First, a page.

Steps to building a lasting personal brand on social media imply adding value to people’s lives and strength to your brand at the same time.
Here are eight steps to building a lasting personal brand on social media.
1. Define your brand character.
Personal branding on social media implies adding value to people’s lives. It’s all about digital transformation.
You will never thrive on social media if you do not know your unique selling point and what makes you unique. Determining your specialty should be your first step. Think hard and deep; this will influence your self-branding for years.
Just because you’re a rock star marketer or a yoga guru doesn’t mean you’re a rock star marketer or a yoga expert. You will need to be an expert in goat yoga, pregnant yoga, or Aerial yoga (yeah, it is a thing). Maybe not goat yoga.
2. Speak in their voice (but be a leader).
The next stage is to consider your audience. Ask yourself what language they use, value, and how they feel about significant problems. Select the perfect substance, tone, and themes to connect with them.
Just don’t copy your audience; otherwise, it will seem false. Mirroring your audience might backfire. It may convert affection into mockery.
Likewise, provide value where your audience expects it. Lead.
For example, Ash Ambirge understands her audience. No one wants to be her. She finds if they don’t like her visuals and profanity they aren’t her intended audience.
3. Focus on specific channels. Ditch the rest.
Trying to be on every central platform can tire you out in a day, so be judicious. The most crucial guideline is listening (another reason you need to know who they are).
Things to consider while selecting a social media platform:
- Social media giant Facebook is a personal branding mainstay, but Gen Z thinks it’s outdated. This is not the channel for Millennials.
- LinkedIn is about establishing authority. You may collect endorsements and thought leadership articles in the Publisher section.
- Instagram is the place to be if you work in a visual field (photography, art, cuisine, design). It’s also great for realtor branding. However, the sub-reddits are far more focused.
- Twitter is also an excellent place for instant updates (think news channels).
- Pinterest is great for marketers, life coaches, and real estate agents who want to promote themselves.
- A good video can go viral faster on TikTok than any other channel. Don’t be scared to break the mold. For example, Patrick McGeehan, a lawyer, has nearly 41,000 followers on TikTok.
4. Select page or profile.
If you use Facebook, you must decide between a Facebook Page and a Facebook Profile.
You may run advertisements and submit commercial material on a page with greater authority. But a Profile is more personal. A Profile account is simpler to follow, has more organic reach, and cannot join a group. It’s a personal branding requirement.
Begin with a Profile account to build a community and gather connections, then upgrade to a Page when you reach a critical mass. But it’s up to you.
5. Finish your personal branding social media accounts (or people will go elsewhere).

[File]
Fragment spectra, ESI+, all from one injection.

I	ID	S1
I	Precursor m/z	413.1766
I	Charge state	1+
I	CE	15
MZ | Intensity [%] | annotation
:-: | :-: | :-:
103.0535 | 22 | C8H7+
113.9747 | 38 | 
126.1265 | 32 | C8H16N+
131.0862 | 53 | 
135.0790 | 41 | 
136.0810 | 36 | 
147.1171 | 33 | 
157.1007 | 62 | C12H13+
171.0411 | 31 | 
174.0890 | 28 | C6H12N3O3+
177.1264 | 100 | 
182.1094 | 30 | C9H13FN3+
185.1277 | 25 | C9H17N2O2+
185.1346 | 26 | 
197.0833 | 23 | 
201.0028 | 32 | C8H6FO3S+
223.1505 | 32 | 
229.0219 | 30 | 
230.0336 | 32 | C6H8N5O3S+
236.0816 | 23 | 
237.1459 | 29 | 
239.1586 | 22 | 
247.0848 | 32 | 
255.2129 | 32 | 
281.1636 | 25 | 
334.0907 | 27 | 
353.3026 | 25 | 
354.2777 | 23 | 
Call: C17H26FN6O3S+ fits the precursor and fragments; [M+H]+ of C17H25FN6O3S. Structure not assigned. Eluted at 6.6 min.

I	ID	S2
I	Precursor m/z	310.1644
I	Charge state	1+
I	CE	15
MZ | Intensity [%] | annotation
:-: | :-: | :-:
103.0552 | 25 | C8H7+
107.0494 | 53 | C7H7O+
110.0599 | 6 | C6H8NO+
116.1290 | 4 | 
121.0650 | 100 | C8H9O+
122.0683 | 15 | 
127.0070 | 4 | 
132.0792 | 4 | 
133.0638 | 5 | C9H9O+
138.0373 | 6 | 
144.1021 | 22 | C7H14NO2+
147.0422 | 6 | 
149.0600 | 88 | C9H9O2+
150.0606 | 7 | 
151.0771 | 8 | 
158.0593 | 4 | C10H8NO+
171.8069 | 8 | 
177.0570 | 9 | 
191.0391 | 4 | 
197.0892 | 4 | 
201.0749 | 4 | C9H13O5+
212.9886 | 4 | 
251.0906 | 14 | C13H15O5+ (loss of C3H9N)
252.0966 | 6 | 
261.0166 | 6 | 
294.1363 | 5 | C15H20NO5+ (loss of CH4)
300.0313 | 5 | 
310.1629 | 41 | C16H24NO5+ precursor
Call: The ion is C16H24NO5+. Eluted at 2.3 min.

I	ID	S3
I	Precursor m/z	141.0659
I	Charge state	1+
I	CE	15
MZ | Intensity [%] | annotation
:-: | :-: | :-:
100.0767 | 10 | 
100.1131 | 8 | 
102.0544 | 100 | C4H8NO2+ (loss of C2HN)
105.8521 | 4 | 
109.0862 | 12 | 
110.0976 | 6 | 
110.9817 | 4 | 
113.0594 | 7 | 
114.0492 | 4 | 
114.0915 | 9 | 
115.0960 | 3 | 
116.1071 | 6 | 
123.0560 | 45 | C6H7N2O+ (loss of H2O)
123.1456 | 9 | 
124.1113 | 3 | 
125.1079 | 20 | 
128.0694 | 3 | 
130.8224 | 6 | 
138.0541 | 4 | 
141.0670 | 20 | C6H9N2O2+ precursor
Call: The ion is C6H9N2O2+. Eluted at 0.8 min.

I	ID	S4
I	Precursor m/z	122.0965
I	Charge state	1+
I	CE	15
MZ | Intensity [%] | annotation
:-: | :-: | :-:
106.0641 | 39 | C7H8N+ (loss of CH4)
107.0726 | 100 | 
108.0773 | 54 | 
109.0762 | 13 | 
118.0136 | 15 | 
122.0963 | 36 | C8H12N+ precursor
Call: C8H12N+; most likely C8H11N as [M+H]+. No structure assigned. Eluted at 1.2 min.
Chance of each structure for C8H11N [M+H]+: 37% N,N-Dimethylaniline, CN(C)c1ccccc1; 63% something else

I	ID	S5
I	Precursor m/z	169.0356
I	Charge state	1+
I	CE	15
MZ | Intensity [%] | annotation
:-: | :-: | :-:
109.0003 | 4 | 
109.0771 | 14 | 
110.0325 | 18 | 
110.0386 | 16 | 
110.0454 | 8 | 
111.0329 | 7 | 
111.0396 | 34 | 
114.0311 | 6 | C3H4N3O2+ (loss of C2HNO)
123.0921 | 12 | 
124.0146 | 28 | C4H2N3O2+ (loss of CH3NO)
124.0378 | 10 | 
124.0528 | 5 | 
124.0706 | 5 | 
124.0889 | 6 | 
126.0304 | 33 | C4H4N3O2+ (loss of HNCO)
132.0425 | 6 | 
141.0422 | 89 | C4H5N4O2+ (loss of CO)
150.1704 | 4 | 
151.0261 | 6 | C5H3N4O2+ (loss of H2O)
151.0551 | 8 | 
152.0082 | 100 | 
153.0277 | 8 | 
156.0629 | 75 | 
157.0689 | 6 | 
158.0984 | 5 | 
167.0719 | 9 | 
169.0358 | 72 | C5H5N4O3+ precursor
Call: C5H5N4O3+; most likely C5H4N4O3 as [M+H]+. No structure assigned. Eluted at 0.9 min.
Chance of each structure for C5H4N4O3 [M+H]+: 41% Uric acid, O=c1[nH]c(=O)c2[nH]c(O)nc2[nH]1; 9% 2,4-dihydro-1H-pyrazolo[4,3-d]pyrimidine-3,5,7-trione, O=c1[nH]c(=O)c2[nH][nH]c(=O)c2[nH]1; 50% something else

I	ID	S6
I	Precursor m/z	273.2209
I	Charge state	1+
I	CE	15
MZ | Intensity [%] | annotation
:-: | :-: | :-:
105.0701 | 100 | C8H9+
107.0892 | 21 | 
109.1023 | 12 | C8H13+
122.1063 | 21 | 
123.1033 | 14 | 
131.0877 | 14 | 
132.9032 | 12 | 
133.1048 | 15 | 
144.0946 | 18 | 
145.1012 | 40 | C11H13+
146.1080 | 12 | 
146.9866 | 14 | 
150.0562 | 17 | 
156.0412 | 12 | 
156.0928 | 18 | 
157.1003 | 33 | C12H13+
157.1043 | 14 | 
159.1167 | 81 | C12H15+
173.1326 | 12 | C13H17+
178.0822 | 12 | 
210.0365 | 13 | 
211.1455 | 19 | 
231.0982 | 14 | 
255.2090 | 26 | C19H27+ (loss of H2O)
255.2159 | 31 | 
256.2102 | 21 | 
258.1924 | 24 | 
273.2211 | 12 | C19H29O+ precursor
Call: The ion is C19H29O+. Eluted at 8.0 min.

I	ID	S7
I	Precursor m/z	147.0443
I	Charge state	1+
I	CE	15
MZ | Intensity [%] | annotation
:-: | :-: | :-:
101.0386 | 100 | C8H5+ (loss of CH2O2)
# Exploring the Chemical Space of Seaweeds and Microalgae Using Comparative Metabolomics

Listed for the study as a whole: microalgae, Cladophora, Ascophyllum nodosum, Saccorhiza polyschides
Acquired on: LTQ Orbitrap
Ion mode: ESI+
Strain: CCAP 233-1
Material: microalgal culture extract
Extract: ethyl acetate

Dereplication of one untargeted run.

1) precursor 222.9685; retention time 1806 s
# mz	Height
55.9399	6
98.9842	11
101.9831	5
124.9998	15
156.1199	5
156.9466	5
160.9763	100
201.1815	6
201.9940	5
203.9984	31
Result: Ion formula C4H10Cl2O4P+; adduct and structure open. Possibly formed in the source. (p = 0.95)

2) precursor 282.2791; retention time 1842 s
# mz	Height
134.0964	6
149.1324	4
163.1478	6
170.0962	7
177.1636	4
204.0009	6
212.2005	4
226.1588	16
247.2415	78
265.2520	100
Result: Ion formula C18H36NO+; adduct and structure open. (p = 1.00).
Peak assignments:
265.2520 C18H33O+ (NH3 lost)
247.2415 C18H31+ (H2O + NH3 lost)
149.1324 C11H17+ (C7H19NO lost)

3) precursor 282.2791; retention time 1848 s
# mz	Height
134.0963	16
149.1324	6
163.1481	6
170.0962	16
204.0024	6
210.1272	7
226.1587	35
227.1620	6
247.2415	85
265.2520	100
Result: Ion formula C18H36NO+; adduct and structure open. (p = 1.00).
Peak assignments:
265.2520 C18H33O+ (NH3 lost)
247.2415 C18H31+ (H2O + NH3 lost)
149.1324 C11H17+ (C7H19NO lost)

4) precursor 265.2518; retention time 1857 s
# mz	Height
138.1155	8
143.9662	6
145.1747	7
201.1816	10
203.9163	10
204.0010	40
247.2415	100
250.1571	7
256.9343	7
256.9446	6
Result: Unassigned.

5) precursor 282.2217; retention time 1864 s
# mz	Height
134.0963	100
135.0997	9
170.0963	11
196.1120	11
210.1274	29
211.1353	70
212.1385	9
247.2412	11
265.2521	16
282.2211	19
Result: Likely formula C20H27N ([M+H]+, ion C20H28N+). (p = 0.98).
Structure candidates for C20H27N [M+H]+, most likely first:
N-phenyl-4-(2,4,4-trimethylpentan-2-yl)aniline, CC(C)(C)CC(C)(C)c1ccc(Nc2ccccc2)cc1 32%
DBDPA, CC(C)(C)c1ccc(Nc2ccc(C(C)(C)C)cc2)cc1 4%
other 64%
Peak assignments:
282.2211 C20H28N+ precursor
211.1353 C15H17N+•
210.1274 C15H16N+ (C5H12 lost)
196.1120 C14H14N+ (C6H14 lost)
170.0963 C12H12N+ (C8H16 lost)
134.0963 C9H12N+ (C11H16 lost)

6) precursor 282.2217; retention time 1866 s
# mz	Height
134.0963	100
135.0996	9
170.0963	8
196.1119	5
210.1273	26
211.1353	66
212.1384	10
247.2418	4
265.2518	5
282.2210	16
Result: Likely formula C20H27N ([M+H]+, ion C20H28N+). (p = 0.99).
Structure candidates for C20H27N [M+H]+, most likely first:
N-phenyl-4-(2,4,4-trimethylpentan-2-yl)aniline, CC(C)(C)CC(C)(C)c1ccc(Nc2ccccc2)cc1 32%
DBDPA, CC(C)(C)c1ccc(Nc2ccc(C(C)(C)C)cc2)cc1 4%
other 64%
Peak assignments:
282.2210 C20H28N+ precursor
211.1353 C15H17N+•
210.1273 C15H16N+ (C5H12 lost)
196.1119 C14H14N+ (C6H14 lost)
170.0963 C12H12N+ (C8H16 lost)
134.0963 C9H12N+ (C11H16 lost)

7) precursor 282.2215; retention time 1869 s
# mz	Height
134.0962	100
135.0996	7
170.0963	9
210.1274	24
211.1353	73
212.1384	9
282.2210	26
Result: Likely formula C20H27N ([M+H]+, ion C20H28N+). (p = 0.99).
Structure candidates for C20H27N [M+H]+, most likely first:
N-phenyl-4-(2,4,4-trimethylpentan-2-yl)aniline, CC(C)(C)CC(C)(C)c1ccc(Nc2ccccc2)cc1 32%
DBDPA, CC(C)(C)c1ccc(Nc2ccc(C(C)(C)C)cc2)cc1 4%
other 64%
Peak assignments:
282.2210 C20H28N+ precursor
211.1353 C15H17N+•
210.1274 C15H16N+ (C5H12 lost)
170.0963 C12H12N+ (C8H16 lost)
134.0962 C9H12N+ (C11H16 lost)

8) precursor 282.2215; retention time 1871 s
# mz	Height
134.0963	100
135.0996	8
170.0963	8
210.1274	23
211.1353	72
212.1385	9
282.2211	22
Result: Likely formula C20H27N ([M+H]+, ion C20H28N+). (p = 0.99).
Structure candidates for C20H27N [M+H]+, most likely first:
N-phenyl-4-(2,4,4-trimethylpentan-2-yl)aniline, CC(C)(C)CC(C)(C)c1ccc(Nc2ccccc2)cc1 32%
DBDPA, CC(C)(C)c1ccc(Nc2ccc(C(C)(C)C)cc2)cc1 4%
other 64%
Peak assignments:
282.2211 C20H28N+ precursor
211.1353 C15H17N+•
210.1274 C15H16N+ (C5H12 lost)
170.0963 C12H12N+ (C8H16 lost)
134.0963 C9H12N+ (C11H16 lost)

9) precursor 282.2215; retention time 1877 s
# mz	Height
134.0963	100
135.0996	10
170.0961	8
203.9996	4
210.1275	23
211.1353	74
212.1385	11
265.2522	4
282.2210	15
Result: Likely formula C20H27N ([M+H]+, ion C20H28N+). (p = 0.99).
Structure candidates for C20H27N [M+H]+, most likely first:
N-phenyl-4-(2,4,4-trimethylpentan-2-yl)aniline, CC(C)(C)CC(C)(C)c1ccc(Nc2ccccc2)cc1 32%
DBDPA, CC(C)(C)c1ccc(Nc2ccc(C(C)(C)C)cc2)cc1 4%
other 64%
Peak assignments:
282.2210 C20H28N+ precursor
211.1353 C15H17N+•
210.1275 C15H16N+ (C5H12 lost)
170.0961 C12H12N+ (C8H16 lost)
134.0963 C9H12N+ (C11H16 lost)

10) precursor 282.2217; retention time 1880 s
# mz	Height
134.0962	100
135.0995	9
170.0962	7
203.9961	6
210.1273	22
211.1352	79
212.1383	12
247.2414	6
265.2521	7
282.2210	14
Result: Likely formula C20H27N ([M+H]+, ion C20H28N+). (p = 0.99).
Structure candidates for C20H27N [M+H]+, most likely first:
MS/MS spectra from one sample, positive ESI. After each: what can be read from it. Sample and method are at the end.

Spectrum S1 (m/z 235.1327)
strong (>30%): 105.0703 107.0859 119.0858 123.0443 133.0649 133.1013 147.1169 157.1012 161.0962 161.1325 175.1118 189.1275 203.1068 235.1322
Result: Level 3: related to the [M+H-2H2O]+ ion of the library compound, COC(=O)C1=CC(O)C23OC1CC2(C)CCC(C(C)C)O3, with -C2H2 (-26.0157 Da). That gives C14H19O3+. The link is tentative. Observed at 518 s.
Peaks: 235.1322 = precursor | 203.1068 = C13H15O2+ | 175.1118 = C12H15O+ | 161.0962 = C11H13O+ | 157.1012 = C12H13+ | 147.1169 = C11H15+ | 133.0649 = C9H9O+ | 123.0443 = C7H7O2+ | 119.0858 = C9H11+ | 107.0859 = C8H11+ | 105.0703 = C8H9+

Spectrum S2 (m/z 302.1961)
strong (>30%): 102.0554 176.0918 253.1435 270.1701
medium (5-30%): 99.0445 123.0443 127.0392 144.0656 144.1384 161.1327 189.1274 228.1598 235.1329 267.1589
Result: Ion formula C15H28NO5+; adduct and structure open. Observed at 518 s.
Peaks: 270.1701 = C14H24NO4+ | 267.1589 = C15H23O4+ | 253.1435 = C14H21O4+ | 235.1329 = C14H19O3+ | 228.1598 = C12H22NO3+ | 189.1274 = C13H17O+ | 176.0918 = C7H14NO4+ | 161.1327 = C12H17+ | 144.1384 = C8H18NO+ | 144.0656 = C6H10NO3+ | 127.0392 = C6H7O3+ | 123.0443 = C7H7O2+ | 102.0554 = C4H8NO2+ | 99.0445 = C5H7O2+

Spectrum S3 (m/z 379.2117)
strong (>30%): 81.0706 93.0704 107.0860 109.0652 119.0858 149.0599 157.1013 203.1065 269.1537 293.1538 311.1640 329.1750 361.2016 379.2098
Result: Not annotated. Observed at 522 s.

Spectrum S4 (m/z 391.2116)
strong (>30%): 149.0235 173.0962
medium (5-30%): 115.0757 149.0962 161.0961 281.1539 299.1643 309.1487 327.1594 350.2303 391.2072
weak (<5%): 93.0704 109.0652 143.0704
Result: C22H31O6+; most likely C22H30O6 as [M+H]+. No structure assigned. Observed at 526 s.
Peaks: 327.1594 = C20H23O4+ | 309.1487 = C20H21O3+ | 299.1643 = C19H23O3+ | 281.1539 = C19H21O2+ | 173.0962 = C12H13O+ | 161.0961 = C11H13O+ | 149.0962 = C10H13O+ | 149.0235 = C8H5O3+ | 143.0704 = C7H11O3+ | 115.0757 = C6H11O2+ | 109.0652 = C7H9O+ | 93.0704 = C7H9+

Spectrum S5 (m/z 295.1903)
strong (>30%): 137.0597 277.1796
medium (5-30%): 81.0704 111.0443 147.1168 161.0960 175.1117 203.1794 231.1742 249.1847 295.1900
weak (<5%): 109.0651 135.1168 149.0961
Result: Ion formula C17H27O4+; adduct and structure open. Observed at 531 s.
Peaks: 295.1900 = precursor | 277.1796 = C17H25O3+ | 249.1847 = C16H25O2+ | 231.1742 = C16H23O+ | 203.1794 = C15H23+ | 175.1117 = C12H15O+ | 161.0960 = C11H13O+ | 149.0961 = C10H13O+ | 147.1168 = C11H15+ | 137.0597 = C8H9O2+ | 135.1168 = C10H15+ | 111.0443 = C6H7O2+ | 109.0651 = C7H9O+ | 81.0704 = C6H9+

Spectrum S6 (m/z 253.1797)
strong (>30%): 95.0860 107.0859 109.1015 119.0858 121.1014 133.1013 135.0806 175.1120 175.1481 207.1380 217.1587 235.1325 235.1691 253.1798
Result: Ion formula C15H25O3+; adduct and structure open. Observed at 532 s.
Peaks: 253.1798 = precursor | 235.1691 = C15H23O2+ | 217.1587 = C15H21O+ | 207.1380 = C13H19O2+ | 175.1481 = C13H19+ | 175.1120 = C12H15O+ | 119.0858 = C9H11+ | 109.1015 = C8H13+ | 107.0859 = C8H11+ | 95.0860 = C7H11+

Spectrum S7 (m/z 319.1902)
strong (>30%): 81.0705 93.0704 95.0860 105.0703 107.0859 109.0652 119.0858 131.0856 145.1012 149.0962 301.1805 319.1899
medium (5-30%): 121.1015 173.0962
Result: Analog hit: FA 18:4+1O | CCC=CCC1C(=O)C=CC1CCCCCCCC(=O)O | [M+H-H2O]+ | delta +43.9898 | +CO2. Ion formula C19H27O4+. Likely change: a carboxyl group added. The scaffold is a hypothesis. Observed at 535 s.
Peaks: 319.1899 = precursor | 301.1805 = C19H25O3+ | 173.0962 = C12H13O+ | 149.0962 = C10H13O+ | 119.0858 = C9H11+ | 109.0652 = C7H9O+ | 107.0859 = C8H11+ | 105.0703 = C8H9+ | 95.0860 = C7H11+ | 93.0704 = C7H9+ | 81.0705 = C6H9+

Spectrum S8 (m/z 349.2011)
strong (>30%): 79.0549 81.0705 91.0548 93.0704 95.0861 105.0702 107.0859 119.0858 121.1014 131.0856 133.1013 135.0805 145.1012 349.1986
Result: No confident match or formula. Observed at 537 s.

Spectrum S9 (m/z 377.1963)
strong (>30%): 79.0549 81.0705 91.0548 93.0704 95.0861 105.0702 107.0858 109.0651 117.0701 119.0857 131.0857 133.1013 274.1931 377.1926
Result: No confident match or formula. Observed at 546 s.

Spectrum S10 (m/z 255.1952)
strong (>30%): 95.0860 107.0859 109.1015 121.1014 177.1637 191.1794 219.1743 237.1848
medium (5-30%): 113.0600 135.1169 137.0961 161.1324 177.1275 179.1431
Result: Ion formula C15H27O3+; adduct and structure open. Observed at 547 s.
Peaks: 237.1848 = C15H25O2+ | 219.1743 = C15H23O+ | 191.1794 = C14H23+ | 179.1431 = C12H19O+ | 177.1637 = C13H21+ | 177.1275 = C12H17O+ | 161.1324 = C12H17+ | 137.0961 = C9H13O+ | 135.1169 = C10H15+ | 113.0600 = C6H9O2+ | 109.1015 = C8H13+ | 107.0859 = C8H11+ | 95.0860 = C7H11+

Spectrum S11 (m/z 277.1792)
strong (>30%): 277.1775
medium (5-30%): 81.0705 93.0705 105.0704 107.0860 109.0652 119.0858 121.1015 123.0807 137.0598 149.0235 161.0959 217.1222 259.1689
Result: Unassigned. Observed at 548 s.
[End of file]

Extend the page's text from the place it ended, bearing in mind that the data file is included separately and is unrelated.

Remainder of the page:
Complete the fields for each social media account.
People examine your bio/profile to verify your identity; therefore, leaving it incomplete damages your authenticity and deters confidence.
Include your full name and a recent picture of yourself, not a posed one in a foggy field of sunflowers. Use your brand logo.
Take a cue from Vanessa Lau, whose LinkedIn page contains a detailed bio, reasons to trust her, and connections to her social media accounts.
Use the same username (or known variants) across all social media accounts to establish a social media identity. “Knowem” is an excellent tool for verifying social network availability. It’s the only way to succeed at personal branding.
6. Devote time to creating an enticing “headline.”
Your “headline” is a brief phrase that sums up your brand. You may use it in your header picture on various networks, such as LinkedIn, Twitter, and Facebook, as Amy Cuddy does.
In your Twitter and Instagram bios and your Facebook About and LinkedIn profile sections, you may elaborate on it.
Some individuals, like Amy, prefer a “keyword headline” that summarizes your significant accomplishments, hobbies, or areas of competence. Others favor a “power statement headline” that reflects your vision and ideals.
7. Maintain consistency.
Maintain a consistent appearance and experience across all of your profiles.
When it comes to deciding who to trust on social media, authenticity is everything. If your accounts, language, or style are inconsistent, it weakens your credibility.
Use the same cover and profile photographs. This includes utilizing the same profile and cover photographs, personal brand logo, and theme colors across all accounts.
On Instagram, you may use the same filter for all of your photographs, or you might publish the same image style on Pinterest.
8. Maintain a steady tone of speech.
You must also find a single consistent “voice.”
Of course, you should be yourself, but save your weird sense of humor for your accounts and be a little more serious about your brand.